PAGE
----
Hantavirus infection and habitat associations among rodent populations in agroecosystems of Panama: Implications for human disease risk

Aníbal G. Armién, Blas Armién, Frederick Koster, Juan M. Pascale, Mario Avila, Publio Gonzalez, Manuel De La Cruz, Yamitzel Zaldivar, Yaxelis Mendoza, Fernando Gracia, Brian Hjelle, Sang Joon Lee, Terry L. Yates, Jorge Salazar-Bravo

Research output: Contribution to journalArticlepeer-review

24 Scopus citations

Abstract

Hantavirus cardiopulmonary syndrome (HCPS), which is caused by infection with Choclo virus, is uncommon in Panama, yet seropositivity among rural residents is as high as 60%. To clarify the environmental risk factors favoring rodent-to-human transmission, we tested serum from 3,067 rodents captured over a five-year period for antibodies against recombinant N protein of hantavirus by enzyme immunoassay and strip immunoblot. Among 220 seropositive rodents, Oligoryzomys fulvescens, the reservoir of Choclo virus, had the highest overall seroprevalence (23.5%); more abundant rodents (Zygodontomys brevicauda and Sigmodon hirsutus) had lower seroprevalences. In the mixed (combined modern and traditional) productive agroecosystem, the highest seroprevalence was among O. fulvescens captured in residences and in crops grown within 40 meters of a residence, with significantly lower seroprevalence in adjacent pasture and non-productive vegetation. Thus, crop habitats may serve as refugia for invasion into adjacent human residences and suggests several interventions to reduce human infection.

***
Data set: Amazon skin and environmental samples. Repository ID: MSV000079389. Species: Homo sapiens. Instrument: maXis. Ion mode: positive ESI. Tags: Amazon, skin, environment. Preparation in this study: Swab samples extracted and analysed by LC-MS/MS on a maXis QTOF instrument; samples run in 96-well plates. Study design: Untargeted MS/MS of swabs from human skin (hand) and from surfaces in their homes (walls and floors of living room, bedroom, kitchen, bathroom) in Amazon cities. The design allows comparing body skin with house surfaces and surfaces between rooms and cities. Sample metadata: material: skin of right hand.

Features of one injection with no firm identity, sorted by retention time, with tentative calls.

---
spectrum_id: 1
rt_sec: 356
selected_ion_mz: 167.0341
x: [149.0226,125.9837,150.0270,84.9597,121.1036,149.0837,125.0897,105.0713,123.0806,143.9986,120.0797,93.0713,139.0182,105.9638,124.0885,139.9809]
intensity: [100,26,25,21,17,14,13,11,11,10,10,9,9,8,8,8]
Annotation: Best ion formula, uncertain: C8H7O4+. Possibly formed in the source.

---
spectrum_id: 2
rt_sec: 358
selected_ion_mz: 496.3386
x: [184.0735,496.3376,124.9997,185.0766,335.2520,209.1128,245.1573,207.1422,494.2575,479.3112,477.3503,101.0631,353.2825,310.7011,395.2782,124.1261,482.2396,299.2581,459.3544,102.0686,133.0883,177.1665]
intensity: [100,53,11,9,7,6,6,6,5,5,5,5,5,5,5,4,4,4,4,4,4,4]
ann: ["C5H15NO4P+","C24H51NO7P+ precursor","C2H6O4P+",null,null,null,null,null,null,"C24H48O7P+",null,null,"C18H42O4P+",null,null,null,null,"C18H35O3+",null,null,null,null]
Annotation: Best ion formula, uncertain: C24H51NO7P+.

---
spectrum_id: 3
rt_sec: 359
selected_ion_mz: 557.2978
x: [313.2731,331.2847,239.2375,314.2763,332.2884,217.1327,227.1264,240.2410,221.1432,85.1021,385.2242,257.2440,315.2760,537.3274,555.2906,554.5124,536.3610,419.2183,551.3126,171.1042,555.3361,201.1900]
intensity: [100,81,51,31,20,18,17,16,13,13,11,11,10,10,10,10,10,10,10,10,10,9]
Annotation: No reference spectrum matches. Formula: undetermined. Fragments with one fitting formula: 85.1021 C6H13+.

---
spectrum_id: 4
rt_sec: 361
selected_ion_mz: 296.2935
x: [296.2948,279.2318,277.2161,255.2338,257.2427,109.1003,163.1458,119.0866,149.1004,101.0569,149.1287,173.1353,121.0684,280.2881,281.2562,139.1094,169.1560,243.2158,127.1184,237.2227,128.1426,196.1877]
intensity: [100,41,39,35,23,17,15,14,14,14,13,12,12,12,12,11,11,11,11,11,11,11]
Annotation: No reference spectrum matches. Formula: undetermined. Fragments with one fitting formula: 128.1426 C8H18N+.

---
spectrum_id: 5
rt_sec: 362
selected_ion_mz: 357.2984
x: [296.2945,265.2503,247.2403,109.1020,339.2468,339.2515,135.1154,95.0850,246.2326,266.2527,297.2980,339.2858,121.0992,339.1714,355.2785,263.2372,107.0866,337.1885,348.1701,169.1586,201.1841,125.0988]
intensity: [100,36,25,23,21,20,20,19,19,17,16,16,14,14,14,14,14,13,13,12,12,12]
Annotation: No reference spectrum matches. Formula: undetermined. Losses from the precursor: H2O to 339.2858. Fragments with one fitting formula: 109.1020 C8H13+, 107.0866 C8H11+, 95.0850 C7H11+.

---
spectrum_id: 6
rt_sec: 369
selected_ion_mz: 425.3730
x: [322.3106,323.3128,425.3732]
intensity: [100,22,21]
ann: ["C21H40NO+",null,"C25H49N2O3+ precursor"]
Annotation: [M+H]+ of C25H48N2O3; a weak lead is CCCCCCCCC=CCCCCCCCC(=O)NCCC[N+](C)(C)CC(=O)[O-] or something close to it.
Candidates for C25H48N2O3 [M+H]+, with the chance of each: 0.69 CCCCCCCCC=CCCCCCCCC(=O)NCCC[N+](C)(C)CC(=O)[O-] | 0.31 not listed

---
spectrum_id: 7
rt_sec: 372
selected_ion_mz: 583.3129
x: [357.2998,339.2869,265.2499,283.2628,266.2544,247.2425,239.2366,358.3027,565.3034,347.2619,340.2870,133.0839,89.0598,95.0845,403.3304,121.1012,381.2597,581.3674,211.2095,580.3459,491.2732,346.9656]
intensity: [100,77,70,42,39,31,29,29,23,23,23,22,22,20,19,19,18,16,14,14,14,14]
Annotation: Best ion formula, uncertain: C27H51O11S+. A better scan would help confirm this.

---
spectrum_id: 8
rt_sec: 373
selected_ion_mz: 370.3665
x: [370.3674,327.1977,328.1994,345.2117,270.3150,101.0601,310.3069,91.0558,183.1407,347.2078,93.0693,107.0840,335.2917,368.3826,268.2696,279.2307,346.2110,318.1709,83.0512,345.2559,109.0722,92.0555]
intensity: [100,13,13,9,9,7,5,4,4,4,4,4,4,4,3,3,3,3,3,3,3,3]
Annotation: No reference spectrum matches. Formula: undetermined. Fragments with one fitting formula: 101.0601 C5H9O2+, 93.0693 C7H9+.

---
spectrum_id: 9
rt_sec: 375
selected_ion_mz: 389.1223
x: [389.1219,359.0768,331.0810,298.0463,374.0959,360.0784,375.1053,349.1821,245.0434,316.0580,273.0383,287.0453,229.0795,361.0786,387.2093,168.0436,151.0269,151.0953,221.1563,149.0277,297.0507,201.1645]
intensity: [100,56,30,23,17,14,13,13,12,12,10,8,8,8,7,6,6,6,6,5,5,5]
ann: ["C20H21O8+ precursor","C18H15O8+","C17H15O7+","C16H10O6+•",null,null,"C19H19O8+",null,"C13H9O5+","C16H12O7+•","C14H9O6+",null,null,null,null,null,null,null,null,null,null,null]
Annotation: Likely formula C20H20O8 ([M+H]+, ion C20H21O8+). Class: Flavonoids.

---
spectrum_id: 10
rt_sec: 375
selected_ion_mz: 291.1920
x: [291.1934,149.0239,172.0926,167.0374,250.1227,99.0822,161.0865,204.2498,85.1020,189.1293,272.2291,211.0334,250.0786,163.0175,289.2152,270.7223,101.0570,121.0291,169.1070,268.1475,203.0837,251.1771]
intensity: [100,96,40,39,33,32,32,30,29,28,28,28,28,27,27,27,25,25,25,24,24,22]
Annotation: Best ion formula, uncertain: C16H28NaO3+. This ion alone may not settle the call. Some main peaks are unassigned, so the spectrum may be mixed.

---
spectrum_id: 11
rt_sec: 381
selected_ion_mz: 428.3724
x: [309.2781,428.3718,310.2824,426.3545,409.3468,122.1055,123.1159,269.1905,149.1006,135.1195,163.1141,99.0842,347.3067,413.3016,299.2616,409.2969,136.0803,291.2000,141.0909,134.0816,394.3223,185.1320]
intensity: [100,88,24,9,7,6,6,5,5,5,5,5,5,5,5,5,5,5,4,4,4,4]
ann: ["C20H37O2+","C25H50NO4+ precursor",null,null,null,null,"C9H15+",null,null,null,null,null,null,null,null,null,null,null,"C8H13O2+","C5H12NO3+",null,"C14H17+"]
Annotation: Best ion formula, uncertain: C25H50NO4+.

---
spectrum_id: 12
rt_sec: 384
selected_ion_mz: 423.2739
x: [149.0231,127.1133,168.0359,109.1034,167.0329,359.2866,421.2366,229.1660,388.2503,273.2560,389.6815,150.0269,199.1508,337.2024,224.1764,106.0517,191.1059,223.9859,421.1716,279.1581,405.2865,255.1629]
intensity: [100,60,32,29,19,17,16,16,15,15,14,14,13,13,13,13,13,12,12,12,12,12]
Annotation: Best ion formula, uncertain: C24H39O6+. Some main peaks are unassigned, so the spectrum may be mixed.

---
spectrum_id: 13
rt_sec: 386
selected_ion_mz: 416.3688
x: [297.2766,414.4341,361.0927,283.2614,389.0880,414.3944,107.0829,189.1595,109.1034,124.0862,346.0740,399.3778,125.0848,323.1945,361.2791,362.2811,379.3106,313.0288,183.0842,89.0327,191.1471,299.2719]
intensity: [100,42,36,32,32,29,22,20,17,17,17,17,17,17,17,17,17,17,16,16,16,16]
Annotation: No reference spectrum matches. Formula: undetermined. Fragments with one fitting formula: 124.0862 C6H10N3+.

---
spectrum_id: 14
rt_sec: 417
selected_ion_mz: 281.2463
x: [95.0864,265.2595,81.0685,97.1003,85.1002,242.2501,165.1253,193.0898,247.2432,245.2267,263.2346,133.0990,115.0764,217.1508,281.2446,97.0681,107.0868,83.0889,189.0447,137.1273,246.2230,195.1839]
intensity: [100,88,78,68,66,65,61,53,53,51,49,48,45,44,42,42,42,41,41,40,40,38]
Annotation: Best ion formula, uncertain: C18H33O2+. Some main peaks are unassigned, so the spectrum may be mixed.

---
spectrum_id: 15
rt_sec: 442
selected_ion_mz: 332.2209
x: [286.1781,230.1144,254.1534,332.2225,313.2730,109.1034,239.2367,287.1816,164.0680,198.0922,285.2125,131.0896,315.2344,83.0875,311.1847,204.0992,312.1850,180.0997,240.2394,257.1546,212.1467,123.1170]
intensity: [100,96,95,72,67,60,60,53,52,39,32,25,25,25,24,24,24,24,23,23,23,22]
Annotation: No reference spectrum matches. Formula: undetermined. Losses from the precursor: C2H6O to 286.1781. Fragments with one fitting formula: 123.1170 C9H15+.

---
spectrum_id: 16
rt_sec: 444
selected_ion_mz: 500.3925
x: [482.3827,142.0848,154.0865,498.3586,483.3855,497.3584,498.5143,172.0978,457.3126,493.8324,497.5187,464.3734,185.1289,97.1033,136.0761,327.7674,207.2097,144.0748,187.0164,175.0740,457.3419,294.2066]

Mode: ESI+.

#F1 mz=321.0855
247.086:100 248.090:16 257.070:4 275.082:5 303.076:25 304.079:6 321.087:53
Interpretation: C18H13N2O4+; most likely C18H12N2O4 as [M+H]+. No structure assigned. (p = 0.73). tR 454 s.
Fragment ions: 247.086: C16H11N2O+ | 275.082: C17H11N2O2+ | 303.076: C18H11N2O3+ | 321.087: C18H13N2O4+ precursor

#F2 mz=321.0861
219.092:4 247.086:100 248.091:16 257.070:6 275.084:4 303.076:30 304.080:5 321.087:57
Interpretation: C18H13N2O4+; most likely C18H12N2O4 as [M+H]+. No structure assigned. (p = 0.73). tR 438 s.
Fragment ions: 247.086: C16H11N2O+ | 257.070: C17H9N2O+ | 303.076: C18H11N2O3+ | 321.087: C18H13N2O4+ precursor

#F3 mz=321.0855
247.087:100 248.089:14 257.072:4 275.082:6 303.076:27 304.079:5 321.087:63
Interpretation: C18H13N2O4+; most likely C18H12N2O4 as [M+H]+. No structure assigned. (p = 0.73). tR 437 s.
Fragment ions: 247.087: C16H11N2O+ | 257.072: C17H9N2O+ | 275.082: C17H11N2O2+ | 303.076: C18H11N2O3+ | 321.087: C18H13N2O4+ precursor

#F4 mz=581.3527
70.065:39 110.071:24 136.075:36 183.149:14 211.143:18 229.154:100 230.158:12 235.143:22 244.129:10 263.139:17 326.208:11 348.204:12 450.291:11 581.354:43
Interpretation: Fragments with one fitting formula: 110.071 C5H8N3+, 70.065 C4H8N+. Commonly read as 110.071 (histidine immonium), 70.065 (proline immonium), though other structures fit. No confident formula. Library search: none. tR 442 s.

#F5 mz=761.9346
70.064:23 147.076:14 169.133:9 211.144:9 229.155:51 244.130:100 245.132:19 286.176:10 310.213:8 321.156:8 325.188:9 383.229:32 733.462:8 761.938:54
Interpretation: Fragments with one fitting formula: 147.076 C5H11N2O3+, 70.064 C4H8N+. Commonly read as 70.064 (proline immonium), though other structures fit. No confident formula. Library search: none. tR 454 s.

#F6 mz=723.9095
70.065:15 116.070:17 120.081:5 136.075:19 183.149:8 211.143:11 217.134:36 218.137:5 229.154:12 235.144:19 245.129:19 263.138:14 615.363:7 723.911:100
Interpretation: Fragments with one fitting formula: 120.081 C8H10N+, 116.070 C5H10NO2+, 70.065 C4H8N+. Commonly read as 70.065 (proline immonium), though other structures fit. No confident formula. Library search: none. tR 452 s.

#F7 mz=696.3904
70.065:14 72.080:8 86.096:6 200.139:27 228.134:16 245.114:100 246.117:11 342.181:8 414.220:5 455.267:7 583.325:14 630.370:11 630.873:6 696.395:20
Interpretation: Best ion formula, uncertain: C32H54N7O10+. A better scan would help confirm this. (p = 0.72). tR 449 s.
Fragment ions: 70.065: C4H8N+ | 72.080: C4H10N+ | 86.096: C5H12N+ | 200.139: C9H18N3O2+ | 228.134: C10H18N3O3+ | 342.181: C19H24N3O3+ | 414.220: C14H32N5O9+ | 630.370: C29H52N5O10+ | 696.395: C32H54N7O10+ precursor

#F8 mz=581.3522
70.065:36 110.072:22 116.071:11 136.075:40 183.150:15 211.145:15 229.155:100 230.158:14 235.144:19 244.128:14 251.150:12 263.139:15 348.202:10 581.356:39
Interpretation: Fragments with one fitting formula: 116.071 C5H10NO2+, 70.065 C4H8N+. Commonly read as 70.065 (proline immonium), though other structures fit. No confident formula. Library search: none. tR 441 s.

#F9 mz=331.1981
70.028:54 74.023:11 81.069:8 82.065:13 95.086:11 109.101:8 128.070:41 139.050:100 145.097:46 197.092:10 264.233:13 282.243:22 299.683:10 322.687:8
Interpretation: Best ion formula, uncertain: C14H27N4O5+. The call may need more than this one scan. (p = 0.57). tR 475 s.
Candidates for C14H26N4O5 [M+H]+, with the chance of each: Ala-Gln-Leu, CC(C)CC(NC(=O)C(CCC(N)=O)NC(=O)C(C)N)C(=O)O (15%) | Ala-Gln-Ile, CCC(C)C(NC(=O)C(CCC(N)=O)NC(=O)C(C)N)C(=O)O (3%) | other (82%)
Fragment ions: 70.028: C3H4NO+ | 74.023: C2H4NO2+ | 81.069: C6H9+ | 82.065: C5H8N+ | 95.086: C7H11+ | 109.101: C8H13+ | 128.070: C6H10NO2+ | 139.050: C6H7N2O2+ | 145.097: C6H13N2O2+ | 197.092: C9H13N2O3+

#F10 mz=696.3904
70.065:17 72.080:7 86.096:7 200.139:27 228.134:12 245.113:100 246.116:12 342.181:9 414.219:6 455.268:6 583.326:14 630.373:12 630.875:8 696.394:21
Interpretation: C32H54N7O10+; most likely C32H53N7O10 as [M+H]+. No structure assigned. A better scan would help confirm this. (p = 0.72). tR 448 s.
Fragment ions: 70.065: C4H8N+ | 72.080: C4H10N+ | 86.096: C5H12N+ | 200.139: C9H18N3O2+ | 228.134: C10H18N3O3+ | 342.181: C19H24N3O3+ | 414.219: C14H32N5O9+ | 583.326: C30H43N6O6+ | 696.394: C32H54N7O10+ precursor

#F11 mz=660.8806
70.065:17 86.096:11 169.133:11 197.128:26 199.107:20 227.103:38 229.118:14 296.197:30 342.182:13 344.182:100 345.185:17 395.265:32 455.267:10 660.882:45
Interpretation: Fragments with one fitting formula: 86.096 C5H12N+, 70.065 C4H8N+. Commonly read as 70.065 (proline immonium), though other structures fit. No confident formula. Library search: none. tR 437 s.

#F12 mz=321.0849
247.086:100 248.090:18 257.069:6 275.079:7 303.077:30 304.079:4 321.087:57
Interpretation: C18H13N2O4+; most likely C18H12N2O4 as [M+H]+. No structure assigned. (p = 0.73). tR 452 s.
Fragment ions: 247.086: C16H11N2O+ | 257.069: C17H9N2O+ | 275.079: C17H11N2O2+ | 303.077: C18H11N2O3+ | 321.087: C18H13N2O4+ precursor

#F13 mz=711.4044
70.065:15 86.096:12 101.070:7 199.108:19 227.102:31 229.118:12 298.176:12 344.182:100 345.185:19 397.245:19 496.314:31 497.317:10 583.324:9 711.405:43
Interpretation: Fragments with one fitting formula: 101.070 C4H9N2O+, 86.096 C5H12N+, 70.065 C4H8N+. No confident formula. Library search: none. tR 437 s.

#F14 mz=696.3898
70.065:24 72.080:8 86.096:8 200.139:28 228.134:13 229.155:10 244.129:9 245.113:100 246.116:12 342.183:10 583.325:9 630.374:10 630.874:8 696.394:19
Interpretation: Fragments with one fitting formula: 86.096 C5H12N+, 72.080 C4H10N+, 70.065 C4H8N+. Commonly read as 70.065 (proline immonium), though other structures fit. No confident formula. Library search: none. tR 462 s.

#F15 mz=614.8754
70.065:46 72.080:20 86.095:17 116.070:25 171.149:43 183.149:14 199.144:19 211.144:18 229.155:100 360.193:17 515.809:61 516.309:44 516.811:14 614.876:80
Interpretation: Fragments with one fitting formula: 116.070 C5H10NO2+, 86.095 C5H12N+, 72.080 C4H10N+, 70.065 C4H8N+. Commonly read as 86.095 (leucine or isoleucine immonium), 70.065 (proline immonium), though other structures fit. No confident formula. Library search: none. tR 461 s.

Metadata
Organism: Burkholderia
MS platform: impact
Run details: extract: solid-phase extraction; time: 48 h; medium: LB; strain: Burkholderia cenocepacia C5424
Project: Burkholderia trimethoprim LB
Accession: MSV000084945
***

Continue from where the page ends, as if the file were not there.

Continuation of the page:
Original languageEnglish
Pages (from-to)59-66
Number of pages8
JournalAmerican Journal of Tropical Medicine and Hygiene
Volume81
Issue number1
DOIs
StatePublished - Jul 2009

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